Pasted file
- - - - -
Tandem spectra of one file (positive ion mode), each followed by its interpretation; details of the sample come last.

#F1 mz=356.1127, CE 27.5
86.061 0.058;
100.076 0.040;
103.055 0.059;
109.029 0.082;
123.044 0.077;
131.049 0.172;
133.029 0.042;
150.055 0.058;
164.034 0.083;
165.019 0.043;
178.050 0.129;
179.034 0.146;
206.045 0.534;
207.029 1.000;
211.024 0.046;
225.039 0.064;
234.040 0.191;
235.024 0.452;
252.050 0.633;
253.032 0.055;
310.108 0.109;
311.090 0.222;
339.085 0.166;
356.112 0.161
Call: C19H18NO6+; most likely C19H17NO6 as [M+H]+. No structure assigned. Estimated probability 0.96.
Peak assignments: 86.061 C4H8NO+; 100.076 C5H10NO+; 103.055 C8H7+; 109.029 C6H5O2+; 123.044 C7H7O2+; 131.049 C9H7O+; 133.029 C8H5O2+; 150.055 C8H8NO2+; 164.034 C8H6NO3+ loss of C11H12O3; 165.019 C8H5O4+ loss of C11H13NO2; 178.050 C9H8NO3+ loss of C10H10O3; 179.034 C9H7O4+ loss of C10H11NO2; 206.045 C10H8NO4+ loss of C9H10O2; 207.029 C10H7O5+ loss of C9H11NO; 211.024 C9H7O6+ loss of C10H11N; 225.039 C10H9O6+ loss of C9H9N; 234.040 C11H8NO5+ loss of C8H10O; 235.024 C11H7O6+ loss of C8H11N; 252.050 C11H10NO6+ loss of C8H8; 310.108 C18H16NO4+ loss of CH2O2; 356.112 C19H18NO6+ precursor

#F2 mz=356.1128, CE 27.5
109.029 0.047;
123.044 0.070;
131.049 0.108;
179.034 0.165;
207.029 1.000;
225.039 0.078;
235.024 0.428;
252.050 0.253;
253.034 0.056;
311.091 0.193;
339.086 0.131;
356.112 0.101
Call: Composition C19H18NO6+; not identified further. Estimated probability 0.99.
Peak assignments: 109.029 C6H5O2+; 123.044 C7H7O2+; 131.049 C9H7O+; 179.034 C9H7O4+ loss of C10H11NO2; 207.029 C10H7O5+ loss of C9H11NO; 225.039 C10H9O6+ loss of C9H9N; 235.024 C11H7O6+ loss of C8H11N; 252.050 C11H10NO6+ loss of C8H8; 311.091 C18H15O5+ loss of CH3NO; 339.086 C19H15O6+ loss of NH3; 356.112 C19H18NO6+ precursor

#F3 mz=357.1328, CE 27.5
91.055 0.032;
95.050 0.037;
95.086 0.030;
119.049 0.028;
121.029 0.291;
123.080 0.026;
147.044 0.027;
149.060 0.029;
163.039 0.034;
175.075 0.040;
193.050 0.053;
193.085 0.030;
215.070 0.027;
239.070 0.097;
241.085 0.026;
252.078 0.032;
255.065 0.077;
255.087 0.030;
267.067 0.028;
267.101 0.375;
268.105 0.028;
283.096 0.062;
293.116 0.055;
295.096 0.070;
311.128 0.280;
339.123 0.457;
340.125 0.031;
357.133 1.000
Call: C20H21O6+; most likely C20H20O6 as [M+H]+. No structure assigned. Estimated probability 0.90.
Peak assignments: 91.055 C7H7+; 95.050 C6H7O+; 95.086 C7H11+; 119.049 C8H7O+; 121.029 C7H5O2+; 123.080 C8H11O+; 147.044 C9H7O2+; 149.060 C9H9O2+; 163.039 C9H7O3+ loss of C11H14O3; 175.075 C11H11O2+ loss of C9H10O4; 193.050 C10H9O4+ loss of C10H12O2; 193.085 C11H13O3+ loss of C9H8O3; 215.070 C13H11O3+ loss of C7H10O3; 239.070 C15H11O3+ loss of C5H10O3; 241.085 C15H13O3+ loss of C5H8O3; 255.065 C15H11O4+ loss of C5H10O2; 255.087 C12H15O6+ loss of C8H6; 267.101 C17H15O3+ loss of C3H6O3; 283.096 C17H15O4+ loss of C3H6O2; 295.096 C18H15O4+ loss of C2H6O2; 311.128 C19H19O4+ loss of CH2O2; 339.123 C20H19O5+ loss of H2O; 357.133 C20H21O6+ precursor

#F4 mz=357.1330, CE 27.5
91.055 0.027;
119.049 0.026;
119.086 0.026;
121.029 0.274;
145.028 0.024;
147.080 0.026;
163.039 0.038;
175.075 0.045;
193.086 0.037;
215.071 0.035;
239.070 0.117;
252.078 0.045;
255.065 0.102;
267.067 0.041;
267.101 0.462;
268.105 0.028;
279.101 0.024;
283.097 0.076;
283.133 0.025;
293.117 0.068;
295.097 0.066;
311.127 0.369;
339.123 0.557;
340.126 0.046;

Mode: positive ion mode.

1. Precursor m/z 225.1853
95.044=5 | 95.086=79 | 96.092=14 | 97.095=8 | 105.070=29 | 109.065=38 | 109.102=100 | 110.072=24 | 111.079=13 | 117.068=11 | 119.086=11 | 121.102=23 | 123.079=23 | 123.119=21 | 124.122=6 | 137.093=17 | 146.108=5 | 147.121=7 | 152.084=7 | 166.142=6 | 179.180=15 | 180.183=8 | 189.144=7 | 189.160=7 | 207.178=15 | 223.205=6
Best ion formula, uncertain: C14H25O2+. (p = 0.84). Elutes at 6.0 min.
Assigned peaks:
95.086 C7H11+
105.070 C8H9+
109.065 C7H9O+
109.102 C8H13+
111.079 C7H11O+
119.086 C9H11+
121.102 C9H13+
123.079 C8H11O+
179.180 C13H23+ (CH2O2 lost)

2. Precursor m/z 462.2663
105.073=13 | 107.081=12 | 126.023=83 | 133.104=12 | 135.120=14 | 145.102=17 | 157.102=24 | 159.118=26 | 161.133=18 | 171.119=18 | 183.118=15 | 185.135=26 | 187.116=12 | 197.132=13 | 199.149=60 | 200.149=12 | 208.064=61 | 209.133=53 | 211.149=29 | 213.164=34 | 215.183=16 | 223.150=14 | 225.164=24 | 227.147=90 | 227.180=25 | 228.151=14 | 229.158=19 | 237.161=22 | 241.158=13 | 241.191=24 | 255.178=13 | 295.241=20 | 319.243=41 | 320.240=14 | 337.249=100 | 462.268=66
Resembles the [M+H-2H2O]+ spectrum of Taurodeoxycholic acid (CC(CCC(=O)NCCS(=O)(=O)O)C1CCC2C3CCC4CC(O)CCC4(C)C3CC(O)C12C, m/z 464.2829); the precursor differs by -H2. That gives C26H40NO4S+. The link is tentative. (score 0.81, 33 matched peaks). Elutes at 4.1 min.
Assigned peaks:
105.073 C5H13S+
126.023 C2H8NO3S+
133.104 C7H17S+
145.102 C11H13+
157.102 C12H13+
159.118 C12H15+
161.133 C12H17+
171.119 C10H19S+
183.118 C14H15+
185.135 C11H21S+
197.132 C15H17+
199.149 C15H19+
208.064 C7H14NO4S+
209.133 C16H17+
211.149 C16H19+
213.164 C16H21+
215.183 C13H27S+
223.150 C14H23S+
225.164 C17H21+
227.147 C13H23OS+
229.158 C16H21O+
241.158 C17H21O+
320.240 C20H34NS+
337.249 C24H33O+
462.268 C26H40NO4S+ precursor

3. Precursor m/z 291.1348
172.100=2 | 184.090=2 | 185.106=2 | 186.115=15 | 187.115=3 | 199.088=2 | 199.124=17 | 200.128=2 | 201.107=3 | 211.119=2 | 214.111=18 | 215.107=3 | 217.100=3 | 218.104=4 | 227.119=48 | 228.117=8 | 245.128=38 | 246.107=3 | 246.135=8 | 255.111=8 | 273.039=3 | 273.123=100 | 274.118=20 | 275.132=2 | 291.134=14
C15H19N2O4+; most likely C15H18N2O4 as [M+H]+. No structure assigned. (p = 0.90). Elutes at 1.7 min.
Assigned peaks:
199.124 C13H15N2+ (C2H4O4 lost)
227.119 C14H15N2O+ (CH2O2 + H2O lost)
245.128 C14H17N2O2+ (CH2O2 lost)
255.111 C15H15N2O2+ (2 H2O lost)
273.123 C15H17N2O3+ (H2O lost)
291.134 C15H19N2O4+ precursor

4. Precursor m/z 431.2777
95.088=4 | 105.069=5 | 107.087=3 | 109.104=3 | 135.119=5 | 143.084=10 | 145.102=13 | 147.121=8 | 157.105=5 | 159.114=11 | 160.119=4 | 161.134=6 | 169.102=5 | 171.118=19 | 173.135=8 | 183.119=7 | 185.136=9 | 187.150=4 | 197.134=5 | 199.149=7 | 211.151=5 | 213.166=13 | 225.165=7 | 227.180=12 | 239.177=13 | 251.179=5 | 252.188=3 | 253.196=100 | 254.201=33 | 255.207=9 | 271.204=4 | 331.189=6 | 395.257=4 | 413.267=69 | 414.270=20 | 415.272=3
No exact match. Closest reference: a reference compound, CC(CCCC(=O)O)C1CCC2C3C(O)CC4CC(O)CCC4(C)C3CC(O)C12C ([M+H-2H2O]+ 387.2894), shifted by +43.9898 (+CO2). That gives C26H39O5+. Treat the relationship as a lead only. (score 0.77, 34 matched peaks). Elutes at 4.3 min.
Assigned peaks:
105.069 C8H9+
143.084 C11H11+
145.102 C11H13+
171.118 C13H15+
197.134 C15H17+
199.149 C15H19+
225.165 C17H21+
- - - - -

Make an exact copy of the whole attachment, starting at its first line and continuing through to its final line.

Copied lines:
Tandem spectra of one file (positive ion mode), each followed by its interpretation; details of the sample come last.

#F1 mz=356.1127, CE 27.5
86.061 0.058;
100.076 0.040;
103.055 0.059;
109.029 0.082;
123.044 0.077;
131.049 0.172;
133.029 0.042;
150.055 0.058;
164.034 0.083;
165.019 0.043;
178.050 0.129;
179.034 0.146;
206.045 0.534;
207.029 1.000;
211.024 0.046;
225.039 0.064;
234.040 0.191;
235.024 0.452;
252.050 0.633;
253.032 0.055;
310.108 0.109;
311.090 0.222;
339.085 0.166;
356.112 0.161
Call: C19H18NO6+; most likely C19H17NO6 as [M+H]+. No structure assigned. Estimated probability 0.96.
Peak assignments: 86.061 C4H8NO+; 100.076 C5H10NO+; 103.055 C8H7+; 109.029 C6H5O2+; 123.044 C7H7O2+; 131.049 C9H7O+; 133.029 C8H5O2+; 150.055 C8H8NO2+; 164.034 C8H6NO3+ loss of C11H12O3; 165.019 C8H5O4+ loss of C11H13NO2; 178.050 C9H8NO3+ loss of C10H10O3; 179.034 C9H7O4+ loss of C10H11NO2; 206.045 C10H8NO4+ loss of C9H10O2; 207.029 C10H7O5+ loss of C9H11NO; 211.024 C9H7O6+ loss of C10H11N; 225.039 C10H9O6+ loss of C9H9N; 234.040 C11H8NO5+ loss of C8H10O; 235.024 C11H7O6+ loss of C8H11N; 252.050 C11H10NO6+ loss of C8H8; 310.108 C18H16NO4+ loss of CH2O2; 356.112 C19H18NO6+ precursor

#F2 mz=356.1128, CE 27.5
109.029 0.047;
123.044 0.070;
131.049 0.108;
179.034 0.165;
207.029 1.000;
225.039 0.078;
235.024 0.428;
252.050 0.253;
253.034 0.056;
311.091 0.193;
339.086 0.131;
356.112 0.101
Call: Composition C19H18NO6+; not identified further. Estimated probability 0.99.
Peak assignments: 109.029 C6H5O2+; 123.044 C7H7O2+; 131.049 C9H7O+; 179.034 C9H7O4+ loss of C10H11NO2; 207.029 C10H7O5+ loss of C9H11NO; 225.039 C10H9O6+ loss of C9H9N; 235.024 C11H7O6+ loss of C8H11N; 252.050 C11H10NO6+ loss of C8H8; 311.091 C18H15O5+ loss of CH3NO; 339.086 C19H15O6+ loss of NH3; 356.112 C19H18NO6+ precursor

#F3 mz=357.1328, CE 27.5
91.055 0.032;
95.050 0.037;
95.086 0.030;
119.049 0.028;
121.029 0.291;
123.080 0.026;
147.044 0.027;
149.060 0.029;
163.039 0.034;
175.075 0.040;
193.050 0.053;
193.085 0.030;
215.070 0.027;
239.070 0.097;
241.085 0.026;
252.078 0.032;
255.065 0.077;
255.087 0.030;
267.067 0.028;
267.101 0.375;
268.105 0.028;
283.096 0.062;
293.116 0.055;
295.096 0.070;
311.128 0.280;
339.123 0.457;
340.125 0.031;
357.133 1.000
Call: C20H21O6+; most likely C20H20O6 as [M+H]+. No structure assigned. Estimated probability 0.90.
Peak assignments: 91.055 C7H7+; 95.050 C6H7O+; 95.086 C7H11+; 119.049 C8H7O+; 121.029 C7H5O2+; 123.080 C8H11O+; 147.044 C9H7O2+; 149.060 C9H9O2+; 163.039 C9H7O3+ loss of C11H14O3; 175.075 C11H11O2+ loss of C9H10O4; 193.050 C10H9O4+ loss of C10H12O2; 193.085 C11H13O3+ loss of C9H8O3; 215.070 C13H11O3+ loss of C7H10O3; 239.070 C15H11O3+ loss of C5H10O3; 241.085 C15H13O3+ loss of C5H8O3; 255.065 C15H11O4+ loss of C5H10O2; 255.087 C12H15O6+ loss of C8H6; 267.101 C17H15O3+ loss of C3H6O3; 283.096 C17H15O4+ loss of C3H6O2; 295.096 C18H15O4+ loss of C2H6O2; 311.128 C19H19O4+ loss of CH2O2; 339.123 C20H19O5+ loss of H2O; 357.133 C20H21O6+ precursor

#F4 mz=357.1330, CE 27.5
91.055 0.027;
119.049 0.026;
119.086 0.026;
121.029 0.274;
145.028 0.024;
147.080 0.026;
163.039 0.038;
175.075 0.045;
193.086 0.037;
215.071 0.035;
239.070 0.117;
252.078 0.045;
255.065 0.102;
267.067 0.041;
267.101 0.462;
268.105 0.028;
279.101 0.024;
283.097 0.076;
283.133 0.025;
293.117 0.068;
295.097 0.066;
311.127 0.369;
339.123 0.557;
340.126 0.046;

Mode: positive ion mode.

1. Precursor m/z 225.1853
95.044=5 | 95.086=79 | 96.092=14 | 97.095=8 | 105.070=29 | 109.065=38 | 109.102=100 | 110.072=24 | 111.079=13 | 117.068=11 | 119.086=11 | 121.102=23 | 123.079=23 | 123.119=21 | 124.122=6 | 137.093=17 | 146.108=5 | 147.121=7 | 152.084=7 | 166.142=6 | 179.180=15 | 180.183=8 | 189.144=7 | 189.160=7 | 207.178=15 | 223.205=6
Best ion formula, uncertain: C14H25O2+. (p = 0.84). Elutes at 6.0 min.
Assigned peaks:
95.086 C7H11+
105.070 C8H9+
109.065 C7H9O+
109.102 C8H13+
111.079 C7H11O+
119.086 C9H11+
121.102 C9H13+
123.079 C8H11O+
179.180 C13H23+ (CH2O2 lost)

2. Precursor m/z 462.2663
105.073=13 | 107.081=12 | 126.023=83 | 133.104=12 | 135.120=14 | 145.102=17 | 157.102=24 | 159.118=26 | 161.133=18 | 171.119=18 | 183.118=15 | 185.135=26 | 187.116=12 | 197.132=13 | 199.149=60 | 200.149=12 | 208.064=61 | 209.133=53 | 211.149=29 | 213.164=34 | 215.183=16 | 223.150=14 | 225.164=24 | 227.147=90 | 227.180=25 | 228.151=14 | 229.158=19 | 237.161=22 | 241.158=13 | 241.191=24 | 255.178=13 | 295.241=20 | 319.243=41 | 320.240=14 | 337.249=100 | 462.268=66
Resembles the [M+H-2H2O]+ spectrum of Taurodeoxycholic acid (CC(CCC(=O)NCCS(=O)(=O)O)C1CCC2C3CCC4CC(O)CCC4(C)C3CC(O)C12C, m/z 464.2829); the precursor differs by -H2. That gives C26H40NO4S+. The link is tentative. (score 0.81, 33 matched peaks). Elutes at 4.1 min.
Assigned peaks:
105.073 C5H13S+
126.023 C2H8NO3S+
133.104 C7H17S+
145.102 C11H13+
157.102 C12H13+
159.118 C12H15+
161.133 C12H17+
171.119 C10H19S+
183.118 C14H15+
185.135 C11H21S+
197.132 C15H17+
199.149 C15H19+
208.064 C7H14NO4S+
209.133 C16H17+
211.149 C16H19+
213.164 C16H21+
215.183 C13H27S+
223.150 C14H23S+
225.164 C17H21+
227.147 C13H23OS+
229.158 C16H21O+
241.158 C17H21O+
320.240 C20H34NS+
337.249 C24H33O+
462.268 C26H40NO4S+ precursor

3. Precursor m/z 291.1348
172.100=2 | 184.090=2 | 185.106=2 | 186.115=15 | 187.115=3 | 199.088=2 | 199.124=17 | 200.128=2 | 201.107=3 | 211.119=2 | 214.111=18 | 215.107=3 | 217.100=3 | 218.104=4 | 227.119=48 | 228.117=8 | 245.128=38 | 246.107=3 | 246.135=8 | 255.111=8 | 273.039=3 | 273.123=100 | 274.118=20 | 275.132=2 | 291.134=14
C15H19N2O4+; most likely C15H18N2O4 as [M+H]+. No structure assigned. (p = 0.90). Elutes at 1.7 min.
Assigned peaks:
199.124 C13H15N2+ (C2H4O4 lost)
227.119 C14H15N2O+ (CH2O2 + H2O lost)
245.128 C14H17N2O2+ (CH2O2 lost)
255.111 C15H15N2O2+ (2 H2O lost)
273.123 C15H17N2O3+ (H2O lost)
291.134 C15H19N2O4+ precursor

4. Precursor m/z 431.2777
95.088=4 | 105.069=5 | 107.087=3 | 109.104=3 | 135.119=5 | 143.084=10 | 145.102=13 | 147.121=8 | 157.105=5 | 159.114=11 | 160.119=4 | 161.134=6 | 169.102=5 | 171.118=19 | 173.135=8 | 183.119=7 | 185.136=9 | 187.150=4 | 197.134=5 | 199.149=7 | 211.151=5 | 213.166=13 | 225.165=7 | 227.180=12 | 239.177=13 | 251.179=5 | 252.188=3 | 253.196=100 | 254.201=33 | 255.207=9 | 271.204=4 | 331.189=6 | 395.257=4 | 413.267=69 | 414.270=20 | 415.272=3
No exact match. Closest reference: a reference compound, CC(CCCC(=O)O)C1CCC2C3C(O)CC4CC(O)CCC4(C)C3CC(O)C12C ([M+H-2H2O]+ 387.2894), shifted by +43.9898 (+CO2). That gives C26H39O5+. Treat the relationship as a lead only. (score 0.77, 34 matched peaks). Elutes at 4.3 min.
Assigned peaks:
105.069 C8H9+
143.084 C11H11+
145.102 C11H13+
171.118 C13H15+
197.134 C15H17+
199.149 C15H19+
225.165 C17H21+